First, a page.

It has a wealth of information for people who really love Budapest and want to know the city better.
Check out the recent story on the Trabants - really interesting!
Under its dazzling coloured tiled roof and ironwork is a huge array of specialty foods and preserves, liqueurs, caviar, berry jams, and some tourist tat. Wander round the many stalls, and if nothing else, at least buy a colourful string or two of chillies to take home. Take a little care of your possessions, but get stuck in.
Vamhaz korut, right by the river across the green Szabadsag Bridge from Gellert
A tiny cosy traditional patisserie and coffee shop on Buda hill in the castle close to the exuberant neo-gothic Mathias church. After a walk round the Royal Palace or the cobbled streets and quirky aristocrats' houses, indulge in a cherry brandy chocolate and cream coffee, with raspberry torte, and drift back a century or two. Especially nice in winter, and more chance of getting a table.
Szentharomsag Uta, opposite St Mathius church.
This little Hungarian oddity comes highly recommended, so too does having someone with you to cling on to if you choose to take the tour alone, as opposed to with a guided group.
The 1,200 metre labyrinth of caves and tunnels open to the public was once the haunt of prehistoric man, and more recently served as an air raid shelter during the Second World War. What is on offer to visitors today is a nerve-testing series of delights, with the highlights including gargoyles projectile vomiting blood and a section called the 'Labyrinth of Courage' - a terrifying, pitch-black, 'hold on to a rope and edge forward a centimetre at a time' sort of experience.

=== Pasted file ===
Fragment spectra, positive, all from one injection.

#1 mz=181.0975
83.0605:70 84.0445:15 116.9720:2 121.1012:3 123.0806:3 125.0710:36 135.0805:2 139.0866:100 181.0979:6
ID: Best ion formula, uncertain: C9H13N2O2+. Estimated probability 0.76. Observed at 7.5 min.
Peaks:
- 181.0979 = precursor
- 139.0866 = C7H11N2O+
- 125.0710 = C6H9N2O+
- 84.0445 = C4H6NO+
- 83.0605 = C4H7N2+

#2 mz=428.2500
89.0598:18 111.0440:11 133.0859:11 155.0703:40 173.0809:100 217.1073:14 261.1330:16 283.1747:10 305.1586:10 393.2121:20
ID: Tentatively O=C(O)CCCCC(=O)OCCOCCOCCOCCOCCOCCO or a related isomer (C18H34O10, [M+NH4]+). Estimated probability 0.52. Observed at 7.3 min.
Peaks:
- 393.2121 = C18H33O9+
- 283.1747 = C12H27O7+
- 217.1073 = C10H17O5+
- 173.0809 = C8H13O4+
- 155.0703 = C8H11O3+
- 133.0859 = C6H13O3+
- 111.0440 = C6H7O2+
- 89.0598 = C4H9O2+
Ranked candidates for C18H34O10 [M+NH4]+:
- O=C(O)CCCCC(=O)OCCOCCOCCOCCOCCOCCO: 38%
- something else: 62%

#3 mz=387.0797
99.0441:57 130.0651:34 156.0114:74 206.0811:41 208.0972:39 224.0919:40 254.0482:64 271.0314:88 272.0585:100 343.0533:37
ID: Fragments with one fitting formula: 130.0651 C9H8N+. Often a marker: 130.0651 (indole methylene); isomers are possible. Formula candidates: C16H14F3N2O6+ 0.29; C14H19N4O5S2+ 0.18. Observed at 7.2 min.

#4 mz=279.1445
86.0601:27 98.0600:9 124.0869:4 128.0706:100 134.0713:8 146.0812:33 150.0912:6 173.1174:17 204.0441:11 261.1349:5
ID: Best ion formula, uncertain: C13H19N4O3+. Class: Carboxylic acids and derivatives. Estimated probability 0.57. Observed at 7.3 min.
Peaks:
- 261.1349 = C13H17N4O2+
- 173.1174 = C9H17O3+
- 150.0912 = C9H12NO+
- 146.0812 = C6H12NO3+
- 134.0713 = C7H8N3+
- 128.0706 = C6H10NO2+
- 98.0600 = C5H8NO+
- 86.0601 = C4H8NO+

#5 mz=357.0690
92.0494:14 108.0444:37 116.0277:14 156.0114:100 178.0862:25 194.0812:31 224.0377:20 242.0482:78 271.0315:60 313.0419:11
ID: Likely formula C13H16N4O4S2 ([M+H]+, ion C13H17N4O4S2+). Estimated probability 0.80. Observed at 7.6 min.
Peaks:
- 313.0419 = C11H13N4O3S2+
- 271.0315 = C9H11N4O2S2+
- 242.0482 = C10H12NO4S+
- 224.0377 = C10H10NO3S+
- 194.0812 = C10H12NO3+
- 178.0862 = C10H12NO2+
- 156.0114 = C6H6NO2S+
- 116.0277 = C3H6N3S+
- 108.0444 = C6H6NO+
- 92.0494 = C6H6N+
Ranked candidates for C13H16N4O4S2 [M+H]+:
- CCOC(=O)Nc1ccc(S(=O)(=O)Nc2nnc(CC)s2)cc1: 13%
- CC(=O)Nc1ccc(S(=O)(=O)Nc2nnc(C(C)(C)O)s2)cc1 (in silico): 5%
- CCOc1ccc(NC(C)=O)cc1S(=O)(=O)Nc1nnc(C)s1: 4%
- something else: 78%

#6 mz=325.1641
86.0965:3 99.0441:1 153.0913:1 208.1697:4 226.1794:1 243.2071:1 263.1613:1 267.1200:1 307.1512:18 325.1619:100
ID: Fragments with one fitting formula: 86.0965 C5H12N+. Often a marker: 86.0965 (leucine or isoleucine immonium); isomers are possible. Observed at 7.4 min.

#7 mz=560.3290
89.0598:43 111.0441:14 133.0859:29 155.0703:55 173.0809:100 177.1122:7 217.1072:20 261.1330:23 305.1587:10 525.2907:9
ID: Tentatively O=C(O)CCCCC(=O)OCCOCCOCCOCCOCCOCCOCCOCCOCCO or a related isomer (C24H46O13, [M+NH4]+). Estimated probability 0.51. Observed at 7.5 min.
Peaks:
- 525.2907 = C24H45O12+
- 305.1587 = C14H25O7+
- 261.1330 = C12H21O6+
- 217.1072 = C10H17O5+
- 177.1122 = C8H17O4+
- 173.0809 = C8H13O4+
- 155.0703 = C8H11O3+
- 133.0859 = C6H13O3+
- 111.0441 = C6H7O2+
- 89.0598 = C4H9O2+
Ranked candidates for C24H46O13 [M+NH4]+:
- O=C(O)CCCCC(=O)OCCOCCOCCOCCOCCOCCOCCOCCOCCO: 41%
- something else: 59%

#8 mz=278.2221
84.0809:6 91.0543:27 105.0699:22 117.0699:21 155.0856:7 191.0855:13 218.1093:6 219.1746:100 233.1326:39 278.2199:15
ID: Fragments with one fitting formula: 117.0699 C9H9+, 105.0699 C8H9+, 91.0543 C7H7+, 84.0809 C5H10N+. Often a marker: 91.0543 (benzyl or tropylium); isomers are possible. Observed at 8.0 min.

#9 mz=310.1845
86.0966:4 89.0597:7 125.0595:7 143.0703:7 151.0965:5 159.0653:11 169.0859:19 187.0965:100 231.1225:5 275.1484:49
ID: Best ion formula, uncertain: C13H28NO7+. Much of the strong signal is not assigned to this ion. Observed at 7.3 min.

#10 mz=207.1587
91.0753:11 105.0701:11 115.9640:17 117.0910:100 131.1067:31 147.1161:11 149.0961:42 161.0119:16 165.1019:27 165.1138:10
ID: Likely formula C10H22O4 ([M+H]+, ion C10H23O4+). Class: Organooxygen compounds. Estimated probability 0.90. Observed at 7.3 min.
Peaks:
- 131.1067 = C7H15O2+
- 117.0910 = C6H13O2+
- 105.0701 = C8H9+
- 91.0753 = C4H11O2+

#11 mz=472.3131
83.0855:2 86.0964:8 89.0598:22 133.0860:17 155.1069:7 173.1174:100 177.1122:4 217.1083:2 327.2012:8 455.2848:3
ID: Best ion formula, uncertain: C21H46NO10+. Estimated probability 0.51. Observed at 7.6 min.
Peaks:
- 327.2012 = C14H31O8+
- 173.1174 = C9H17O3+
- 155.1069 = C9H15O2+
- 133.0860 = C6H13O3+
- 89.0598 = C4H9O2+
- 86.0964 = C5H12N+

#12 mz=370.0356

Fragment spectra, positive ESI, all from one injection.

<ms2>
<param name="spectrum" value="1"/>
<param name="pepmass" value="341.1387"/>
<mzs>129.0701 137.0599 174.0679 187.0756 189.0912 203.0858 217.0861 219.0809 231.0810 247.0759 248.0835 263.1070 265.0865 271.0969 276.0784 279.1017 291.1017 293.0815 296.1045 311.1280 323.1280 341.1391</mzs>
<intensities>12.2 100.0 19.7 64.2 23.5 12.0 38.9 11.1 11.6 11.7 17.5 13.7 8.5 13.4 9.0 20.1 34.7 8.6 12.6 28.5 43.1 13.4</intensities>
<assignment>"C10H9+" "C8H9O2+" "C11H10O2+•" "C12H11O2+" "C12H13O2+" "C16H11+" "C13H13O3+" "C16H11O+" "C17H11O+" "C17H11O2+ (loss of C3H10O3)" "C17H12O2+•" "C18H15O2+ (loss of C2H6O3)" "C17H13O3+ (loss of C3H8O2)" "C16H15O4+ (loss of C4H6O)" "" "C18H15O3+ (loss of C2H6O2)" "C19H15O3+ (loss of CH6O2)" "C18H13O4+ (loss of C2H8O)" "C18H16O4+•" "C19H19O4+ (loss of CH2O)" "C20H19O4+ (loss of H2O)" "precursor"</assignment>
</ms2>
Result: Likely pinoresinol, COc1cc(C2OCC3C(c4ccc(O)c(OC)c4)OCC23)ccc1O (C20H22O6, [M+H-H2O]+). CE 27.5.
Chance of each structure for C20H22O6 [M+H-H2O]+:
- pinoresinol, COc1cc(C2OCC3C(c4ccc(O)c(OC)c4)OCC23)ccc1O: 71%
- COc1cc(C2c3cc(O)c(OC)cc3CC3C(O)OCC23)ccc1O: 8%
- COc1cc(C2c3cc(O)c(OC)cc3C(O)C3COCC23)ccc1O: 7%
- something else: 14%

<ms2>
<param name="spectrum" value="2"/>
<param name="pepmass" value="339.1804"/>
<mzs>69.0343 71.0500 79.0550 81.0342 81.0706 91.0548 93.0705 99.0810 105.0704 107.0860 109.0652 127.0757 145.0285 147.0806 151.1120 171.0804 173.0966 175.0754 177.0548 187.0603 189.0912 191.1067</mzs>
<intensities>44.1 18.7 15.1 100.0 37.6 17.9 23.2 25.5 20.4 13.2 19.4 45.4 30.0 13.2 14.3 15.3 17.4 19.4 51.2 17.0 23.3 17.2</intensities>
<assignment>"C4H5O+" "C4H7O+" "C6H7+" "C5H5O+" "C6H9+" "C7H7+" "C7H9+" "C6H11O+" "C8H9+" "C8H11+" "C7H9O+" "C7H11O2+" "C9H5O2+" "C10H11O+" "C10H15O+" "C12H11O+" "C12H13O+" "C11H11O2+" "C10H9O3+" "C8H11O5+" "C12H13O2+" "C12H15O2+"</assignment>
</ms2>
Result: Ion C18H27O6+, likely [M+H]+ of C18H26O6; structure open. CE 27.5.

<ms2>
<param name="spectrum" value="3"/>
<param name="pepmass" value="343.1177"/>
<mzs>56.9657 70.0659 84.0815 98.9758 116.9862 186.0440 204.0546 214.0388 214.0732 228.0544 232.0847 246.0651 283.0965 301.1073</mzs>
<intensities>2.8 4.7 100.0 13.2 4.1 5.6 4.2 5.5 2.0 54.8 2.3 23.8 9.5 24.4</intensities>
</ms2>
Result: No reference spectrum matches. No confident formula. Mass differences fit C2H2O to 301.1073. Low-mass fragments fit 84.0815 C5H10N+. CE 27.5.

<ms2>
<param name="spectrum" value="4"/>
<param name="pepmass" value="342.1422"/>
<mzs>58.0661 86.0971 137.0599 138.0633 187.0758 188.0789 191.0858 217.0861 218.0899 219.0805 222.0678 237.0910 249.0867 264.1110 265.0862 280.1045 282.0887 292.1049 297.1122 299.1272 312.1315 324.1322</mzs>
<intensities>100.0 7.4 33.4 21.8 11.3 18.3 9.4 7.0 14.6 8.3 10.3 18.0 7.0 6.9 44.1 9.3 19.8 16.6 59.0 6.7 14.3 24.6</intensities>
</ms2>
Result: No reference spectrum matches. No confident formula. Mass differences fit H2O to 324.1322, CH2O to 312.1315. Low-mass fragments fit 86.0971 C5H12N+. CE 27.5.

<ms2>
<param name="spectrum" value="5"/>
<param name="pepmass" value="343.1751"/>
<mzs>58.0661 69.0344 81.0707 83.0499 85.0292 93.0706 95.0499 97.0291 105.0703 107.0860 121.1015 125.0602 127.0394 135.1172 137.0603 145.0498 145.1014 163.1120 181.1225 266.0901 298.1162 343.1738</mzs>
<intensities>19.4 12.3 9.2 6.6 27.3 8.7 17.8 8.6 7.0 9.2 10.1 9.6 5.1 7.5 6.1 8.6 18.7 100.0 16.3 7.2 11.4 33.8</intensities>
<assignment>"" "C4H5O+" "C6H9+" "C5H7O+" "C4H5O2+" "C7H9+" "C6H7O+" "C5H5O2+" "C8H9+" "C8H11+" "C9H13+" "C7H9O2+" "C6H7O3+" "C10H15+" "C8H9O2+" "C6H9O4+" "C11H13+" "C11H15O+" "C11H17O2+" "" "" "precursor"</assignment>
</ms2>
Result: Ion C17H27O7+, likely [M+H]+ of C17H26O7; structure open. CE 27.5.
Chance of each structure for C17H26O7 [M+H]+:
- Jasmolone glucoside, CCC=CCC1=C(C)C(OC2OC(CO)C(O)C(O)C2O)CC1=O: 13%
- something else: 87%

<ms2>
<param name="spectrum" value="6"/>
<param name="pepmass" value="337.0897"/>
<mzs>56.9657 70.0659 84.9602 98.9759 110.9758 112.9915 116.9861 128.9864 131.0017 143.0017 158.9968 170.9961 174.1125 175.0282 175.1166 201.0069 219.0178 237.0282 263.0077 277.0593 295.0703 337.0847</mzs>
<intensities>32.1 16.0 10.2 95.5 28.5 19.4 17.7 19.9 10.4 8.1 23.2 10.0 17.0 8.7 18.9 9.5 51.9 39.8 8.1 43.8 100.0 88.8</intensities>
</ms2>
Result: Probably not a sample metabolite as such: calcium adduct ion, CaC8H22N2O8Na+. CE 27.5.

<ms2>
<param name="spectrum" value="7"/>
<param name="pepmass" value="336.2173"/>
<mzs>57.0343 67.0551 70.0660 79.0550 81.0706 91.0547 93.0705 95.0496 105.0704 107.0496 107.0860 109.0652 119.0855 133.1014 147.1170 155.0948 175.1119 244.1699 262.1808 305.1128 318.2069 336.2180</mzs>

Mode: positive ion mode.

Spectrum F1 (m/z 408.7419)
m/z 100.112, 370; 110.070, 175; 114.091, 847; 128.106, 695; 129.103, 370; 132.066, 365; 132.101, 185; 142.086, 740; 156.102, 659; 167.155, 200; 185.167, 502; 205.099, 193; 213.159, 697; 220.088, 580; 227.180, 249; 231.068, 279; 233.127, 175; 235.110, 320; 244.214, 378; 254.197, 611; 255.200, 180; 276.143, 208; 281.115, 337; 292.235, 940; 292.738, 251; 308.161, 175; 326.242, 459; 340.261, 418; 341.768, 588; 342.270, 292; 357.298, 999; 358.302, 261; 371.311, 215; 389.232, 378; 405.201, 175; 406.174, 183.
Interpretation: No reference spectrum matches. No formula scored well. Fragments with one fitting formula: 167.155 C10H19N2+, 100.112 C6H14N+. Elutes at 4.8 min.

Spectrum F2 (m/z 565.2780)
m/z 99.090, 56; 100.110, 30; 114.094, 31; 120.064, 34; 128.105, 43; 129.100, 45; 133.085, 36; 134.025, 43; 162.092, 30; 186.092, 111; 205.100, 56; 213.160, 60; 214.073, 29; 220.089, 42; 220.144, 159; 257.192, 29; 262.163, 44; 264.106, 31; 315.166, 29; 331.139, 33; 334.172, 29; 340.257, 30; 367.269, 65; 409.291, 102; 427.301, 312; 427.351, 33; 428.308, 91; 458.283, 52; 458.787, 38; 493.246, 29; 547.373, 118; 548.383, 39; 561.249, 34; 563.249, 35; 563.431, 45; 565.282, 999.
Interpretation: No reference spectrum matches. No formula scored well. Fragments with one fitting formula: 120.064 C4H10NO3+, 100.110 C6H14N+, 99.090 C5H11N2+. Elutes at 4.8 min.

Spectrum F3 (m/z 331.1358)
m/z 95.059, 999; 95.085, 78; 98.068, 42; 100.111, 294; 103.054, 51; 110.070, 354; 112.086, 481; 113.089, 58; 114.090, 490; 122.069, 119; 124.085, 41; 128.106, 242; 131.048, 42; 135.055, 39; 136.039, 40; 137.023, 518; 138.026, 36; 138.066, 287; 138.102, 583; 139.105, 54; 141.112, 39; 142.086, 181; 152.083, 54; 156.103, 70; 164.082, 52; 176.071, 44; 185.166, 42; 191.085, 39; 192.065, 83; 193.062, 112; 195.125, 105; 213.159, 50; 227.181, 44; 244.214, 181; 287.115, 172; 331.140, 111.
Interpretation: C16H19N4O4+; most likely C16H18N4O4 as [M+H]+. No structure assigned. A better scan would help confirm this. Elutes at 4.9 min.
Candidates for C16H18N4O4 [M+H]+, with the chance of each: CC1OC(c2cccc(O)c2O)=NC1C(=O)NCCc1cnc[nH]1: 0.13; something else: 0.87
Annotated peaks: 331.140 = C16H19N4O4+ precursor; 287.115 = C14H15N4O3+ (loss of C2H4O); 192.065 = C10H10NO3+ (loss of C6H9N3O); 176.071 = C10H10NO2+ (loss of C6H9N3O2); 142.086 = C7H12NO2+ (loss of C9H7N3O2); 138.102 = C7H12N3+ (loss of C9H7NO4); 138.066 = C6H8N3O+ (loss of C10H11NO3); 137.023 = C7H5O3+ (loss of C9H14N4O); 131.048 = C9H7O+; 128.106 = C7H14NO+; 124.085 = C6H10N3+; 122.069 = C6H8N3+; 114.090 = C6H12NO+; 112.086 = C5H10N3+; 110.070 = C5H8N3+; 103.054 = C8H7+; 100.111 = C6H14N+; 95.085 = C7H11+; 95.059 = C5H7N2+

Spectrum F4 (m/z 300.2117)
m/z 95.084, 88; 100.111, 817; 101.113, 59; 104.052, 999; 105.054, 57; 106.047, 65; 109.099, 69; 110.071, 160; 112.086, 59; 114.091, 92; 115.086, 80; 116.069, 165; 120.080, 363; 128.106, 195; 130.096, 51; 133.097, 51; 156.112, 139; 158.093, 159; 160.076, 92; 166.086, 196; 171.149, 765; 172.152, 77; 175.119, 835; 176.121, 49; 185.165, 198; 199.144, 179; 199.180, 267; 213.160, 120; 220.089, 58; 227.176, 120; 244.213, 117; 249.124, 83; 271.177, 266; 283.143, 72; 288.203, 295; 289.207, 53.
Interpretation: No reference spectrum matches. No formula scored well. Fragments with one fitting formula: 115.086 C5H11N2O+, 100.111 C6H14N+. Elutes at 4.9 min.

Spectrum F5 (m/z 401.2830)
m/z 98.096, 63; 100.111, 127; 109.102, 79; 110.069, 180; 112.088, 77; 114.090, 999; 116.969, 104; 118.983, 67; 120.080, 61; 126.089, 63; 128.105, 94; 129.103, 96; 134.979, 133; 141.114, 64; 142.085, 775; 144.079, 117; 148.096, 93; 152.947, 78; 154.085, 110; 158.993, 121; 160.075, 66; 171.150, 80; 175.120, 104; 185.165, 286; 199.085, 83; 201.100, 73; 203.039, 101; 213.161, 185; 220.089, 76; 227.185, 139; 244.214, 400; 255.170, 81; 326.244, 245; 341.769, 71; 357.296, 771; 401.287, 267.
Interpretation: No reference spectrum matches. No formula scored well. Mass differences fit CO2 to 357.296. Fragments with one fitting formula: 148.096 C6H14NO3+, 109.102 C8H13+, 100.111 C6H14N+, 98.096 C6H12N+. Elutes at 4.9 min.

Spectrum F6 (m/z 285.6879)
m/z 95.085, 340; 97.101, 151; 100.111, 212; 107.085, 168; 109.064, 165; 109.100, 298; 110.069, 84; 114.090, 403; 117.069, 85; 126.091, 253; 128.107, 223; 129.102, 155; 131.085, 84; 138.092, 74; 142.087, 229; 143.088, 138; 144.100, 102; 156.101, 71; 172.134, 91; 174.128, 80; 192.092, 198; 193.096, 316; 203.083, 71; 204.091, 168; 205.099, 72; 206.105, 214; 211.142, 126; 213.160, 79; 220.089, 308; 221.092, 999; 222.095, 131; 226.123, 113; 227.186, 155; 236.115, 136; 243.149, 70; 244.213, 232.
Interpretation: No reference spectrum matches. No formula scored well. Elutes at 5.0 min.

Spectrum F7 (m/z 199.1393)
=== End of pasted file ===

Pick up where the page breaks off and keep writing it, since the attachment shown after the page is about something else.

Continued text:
Bear in mind that to a person of a nervous disposition the labyrinth might be considered a less than pleasurable excursion, but personally I found it to be one of the most original and exciting hours that I spent in Budapest.
Budapest Castle District,
Úri utca 9.
Telephone: +361/212 0207
Nearest station: Moszkva tér on the M2 line.
This is a series of towers and ramparts in the Buda Castle district. It gives amazing views, particularly across the Danube to the Pest side of the city.
Without planning, I went early evening and the colours looked wonderful in the setting sun.
Take the Metro to Moskva Ter, then the very frequent castle minibus to the castle district.